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Raptor ablation in skeletal muscle decreases Cav1.1 expression and affects the function of the excitation-contraction coupling supramolecular complex

Lopez, Rubén J. and Mosca, Barbara and Treves, Susan and Maj, Marcin and Bergamelli, Leda and Calderon, Juan C. and Bentzinger, C. Florian and Romanino, Klaas and Hall, Michael N. and Rüegg, Markus A. and Delbono, Osvaldo and Caputo, Carlo and Zorzato, Francesco. (2015) Raptor ablation in skeletal muscle decreases Cav1.1 expression and affects the function of the excitation-contraction coupling supramolecular complex. Biochemical Journal, 466 (1). pp. 123-135.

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Official URL: http://edoc.unibas.ch/dok/A6328832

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Abstract

The protein mammalian target of rapamycin (mTOR) is a serine/threonine kinase regulating a number of biochemical pathways controlling cell growth. mTOR exists in two complexes termed mTORC1 and mTORC2. Raptor is associated with mTORC1 and is essential for its function. Ablation of Raptor in skeletal muscle results in several phenotypic changes including decreased life expectancy, increased glycogen deposits and alterations of the twitch kinetics of slow fibres. Here we show that in muscle specific raptor knock-out the bulk of glycogen phosphorylase is mainly associated in its cAMP-non stimulated form with sarcoplasmic reticulum membranes. In addition, 3[H]-ryanodine and 3[H]-PN200-110 equilibrium binding show a ryanodine to dihydropyridine receptors ratio of 0.79 and 1.35 for wild type and raptor knock-out skeletal muscle membranes, respectively. Peak amplitude and time to peak of the global calcium transients evoked by supramaximal field stimulation were not different between wild type and raptor knock-out. However, the increase of the voltage sensor-uncoupled RyRs leads to an increase of both frequency and mass of elementary calcium release events (ECRE) induced by hyper-osmotic shock in FDB fibres from raptor knock-out. This study shows that the protein composition and function of the molecular machinery involved in skeletal muscle excitation-contraction coupling is affected by mTORC1 signaling.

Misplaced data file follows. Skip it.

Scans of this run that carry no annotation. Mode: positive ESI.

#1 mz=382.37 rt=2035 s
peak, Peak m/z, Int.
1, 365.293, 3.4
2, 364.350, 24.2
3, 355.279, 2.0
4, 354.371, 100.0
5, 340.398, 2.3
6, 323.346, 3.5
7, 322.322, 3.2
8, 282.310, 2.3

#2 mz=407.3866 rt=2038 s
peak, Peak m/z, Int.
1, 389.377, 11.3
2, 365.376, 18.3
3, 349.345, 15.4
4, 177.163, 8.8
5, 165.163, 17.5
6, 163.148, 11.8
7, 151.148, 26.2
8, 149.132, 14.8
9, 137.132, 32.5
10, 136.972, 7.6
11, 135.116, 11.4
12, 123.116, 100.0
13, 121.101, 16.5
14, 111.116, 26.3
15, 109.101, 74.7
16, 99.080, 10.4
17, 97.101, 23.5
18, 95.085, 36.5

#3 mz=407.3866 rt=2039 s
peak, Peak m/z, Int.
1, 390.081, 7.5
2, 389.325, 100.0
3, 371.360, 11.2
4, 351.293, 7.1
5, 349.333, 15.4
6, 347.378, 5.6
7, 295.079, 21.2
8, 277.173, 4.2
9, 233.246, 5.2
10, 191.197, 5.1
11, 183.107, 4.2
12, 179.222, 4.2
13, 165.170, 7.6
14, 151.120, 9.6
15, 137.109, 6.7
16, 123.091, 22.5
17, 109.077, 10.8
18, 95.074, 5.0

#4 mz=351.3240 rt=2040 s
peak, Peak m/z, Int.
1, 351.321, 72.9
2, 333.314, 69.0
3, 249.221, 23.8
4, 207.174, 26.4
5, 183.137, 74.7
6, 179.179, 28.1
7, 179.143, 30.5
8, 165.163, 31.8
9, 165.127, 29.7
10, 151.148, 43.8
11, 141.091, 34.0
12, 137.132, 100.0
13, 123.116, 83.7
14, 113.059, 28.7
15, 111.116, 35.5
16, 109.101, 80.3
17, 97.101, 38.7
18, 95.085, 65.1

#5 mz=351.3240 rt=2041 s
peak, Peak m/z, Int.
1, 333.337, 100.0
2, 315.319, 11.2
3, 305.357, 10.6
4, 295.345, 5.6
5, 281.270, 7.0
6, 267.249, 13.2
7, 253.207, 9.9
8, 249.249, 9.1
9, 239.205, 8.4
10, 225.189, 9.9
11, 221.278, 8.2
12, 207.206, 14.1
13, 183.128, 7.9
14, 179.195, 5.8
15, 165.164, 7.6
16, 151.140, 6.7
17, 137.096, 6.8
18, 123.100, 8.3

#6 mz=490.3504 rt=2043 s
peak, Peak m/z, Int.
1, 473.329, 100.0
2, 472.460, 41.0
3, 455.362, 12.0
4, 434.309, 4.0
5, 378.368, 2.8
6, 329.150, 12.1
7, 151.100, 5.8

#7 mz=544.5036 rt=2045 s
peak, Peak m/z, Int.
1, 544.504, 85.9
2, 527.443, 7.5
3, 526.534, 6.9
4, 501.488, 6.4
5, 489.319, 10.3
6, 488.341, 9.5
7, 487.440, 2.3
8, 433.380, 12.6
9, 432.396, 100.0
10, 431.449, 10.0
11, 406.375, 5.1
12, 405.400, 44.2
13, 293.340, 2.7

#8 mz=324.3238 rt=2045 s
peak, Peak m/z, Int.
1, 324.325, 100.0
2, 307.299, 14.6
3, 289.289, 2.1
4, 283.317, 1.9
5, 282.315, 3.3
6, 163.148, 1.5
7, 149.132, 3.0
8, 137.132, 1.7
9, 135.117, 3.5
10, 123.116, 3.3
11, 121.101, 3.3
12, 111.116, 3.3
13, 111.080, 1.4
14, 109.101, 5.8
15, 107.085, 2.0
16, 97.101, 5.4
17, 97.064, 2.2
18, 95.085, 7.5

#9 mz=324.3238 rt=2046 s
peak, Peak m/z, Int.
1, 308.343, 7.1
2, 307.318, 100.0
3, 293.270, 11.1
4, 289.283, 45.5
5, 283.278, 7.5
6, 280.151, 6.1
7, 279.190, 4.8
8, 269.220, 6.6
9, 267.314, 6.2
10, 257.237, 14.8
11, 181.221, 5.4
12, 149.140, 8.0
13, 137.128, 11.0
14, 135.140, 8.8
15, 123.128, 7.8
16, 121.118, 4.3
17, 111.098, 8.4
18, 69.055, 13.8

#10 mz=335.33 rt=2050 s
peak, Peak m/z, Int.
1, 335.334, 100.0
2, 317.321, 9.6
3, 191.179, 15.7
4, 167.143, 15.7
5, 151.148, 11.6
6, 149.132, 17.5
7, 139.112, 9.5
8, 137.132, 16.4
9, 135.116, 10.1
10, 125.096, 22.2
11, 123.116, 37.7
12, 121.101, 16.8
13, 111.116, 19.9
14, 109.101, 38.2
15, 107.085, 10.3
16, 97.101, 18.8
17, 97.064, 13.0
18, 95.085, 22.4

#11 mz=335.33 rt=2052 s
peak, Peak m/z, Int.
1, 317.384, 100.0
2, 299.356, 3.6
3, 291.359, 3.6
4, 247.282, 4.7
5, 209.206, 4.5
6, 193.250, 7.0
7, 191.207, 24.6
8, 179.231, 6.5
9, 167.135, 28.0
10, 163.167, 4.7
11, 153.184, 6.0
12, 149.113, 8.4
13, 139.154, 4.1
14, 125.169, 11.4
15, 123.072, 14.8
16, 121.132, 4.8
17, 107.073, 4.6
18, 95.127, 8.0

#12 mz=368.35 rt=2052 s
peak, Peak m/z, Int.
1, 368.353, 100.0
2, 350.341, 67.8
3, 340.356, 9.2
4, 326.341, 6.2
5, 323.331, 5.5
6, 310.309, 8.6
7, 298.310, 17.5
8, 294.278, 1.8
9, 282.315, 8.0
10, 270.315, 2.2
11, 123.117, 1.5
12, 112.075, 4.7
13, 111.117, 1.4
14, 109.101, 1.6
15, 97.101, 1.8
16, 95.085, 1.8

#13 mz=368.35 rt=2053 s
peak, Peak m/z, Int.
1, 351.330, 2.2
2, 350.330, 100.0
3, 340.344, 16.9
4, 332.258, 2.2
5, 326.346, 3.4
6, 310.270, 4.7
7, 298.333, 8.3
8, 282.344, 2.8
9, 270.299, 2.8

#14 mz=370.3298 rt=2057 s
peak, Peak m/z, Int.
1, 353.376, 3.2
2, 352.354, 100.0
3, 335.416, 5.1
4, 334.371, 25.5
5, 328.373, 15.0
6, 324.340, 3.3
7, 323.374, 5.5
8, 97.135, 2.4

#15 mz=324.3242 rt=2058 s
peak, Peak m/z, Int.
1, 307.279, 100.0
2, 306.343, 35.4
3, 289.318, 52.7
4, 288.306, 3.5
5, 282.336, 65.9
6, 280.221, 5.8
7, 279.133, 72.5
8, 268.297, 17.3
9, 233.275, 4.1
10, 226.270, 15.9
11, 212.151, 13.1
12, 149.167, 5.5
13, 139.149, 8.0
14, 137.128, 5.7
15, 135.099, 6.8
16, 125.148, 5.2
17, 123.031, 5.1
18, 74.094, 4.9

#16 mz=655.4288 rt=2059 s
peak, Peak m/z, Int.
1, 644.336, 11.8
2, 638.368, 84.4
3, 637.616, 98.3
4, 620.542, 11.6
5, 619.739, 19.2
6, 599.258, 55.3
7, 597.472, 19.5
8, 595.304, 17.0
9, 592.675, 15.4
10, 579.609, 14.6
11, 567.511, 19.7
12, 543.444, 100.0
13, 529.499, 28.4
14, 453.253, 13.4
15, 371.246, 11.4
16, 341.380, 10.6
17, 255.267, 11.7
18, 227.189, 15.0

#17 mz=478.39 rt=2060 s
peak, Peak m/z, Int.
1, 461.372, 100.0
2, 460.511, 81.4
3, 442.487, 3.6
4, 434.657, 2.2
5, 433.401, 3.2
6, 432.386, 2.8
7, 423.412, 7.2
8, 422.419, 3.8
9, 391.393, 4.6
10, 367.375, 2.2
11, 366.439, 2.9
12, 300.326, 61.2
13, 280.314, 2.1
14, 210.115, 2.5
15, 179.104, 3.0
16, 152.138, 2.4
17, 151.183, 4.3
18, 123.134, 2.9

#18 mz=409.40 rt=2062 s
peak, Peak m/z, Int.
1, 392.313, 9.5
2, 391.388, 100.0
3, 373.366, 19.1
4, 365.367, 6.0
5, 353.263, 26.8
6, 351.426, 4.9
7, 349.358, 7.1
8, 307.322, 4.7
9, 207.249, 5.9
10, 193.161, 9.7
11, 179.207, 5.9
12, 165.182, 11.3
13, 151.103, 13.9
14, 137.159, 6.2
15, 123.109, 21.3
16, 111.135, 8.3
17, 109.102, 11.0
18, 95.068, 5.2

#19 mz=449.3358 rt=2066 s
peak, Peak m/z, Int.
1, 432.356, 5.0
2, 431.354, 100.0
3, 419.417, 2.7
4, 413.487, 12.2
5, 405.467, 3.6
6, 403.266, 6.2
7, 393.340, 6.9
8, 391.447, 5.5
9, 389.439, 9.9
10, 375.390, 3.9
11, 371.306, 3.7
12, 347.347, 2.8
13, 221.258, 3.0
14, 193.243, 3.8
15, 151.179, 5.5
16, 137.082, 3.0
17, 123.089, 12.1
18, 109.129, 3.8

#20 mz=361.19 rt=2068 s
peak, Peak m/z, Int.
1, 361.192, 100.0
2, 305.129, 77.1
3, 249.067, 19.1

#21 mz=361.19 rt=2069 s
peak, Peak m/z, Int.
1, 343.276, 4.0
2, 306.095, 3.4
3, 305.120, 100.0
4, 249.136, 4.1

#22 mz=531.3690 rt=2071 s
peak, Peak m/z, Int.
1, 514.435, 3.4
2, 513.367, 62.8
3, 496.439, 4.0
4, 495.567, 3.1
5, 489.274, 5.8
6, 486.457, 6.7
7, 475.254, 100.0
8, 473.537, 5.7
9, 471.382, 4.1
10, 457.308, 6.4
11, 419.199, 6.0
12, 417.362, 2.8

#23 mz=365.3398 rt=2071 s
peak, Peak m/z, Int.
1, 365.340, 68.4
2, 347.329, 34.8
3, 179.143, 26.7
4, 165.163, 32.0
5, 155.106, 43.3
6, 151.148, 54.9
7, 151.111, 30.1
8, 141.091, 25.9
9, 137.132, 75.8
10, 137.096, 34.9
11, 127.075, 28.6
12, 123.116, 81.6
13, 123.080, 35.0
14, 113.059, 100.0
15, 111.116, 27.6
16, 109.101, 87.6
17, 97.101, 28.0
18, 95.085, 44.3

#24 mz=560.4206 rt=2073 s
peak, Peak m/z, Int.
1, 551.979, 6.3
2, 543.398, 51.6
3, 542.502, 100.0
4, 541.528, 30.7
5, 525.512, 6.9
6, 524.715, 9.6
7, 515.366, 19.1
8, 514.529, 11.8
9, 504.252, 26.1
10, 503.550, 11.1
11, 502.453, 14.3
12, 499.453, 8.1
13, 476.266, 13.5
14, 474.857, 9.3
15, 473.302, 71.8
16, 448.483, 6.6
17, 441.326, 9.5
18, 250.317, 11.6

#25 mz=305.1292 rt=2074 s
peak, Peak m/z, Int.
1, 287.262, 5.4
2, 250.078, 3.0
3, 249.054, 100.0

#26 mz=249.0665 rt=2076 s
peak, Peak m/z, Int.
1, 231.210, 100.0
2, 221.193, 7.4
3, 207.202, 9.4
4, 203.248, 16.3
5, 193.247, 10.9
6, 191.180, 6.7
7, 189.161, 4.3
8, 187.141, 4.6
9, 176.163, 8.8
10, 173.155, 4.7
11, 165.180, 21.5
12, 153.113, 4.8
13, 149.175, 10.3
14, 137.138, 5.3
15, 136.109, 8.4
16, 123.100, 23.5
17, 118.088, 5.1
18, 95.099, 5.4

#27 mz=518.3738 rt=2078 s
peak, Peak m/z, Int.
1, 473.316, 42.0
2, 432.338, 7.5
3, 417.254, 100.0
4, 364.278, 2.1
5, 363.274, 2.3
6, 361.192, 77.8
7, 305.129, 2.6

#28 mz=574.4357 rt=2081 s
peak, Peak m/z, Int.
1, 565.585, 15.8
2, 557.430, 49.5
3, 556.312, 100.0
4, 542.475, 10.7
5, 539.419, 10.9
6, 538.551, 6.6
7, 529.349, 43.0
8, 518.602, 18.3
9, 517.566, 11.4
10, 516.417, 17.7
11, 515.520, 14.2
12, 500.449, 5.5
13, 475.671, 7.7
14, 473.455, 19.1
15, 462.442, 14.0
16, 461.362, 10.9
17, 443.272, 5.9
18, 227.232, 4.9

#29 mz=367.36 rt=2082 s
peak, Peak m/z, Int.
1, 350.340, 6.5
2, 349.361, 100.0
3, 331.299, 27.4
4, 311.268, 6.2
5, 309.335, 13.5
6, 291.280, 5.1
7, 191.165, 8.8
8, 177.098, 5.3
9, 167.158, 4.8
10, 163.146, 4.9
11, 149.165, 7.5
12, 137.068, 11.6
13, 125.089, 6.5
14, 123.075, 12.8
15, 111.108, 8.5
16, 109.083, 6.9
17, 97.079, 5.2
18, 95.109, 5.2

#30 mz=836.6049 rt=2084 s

Faculties and Departments:05 Faculty of Science > Departement Biozentrum > Growth & Development > Biochemistry (Hall)
05 Faculty of Science > Departement Biozentrum > Neurobiology > Pharmacology/Neurobiology (Rüegg)
UniBasel Contributors:Hall, Michael N. and Treves, Susan and Zorzato, Francesco and Rüegg, Markus A.
Item Type:Article, refereed
Article Subtype:Research Article
Publisher:Portland Press
ISSN:0264-6021
e-ISSN:1470-8728
Note:Publication type according to Uni Basel Research Database: Journal article
Language:English
Identification Number:
Last Modified:06 Nov 2018 18:41
Deposited On:10 Apr 2015 09:13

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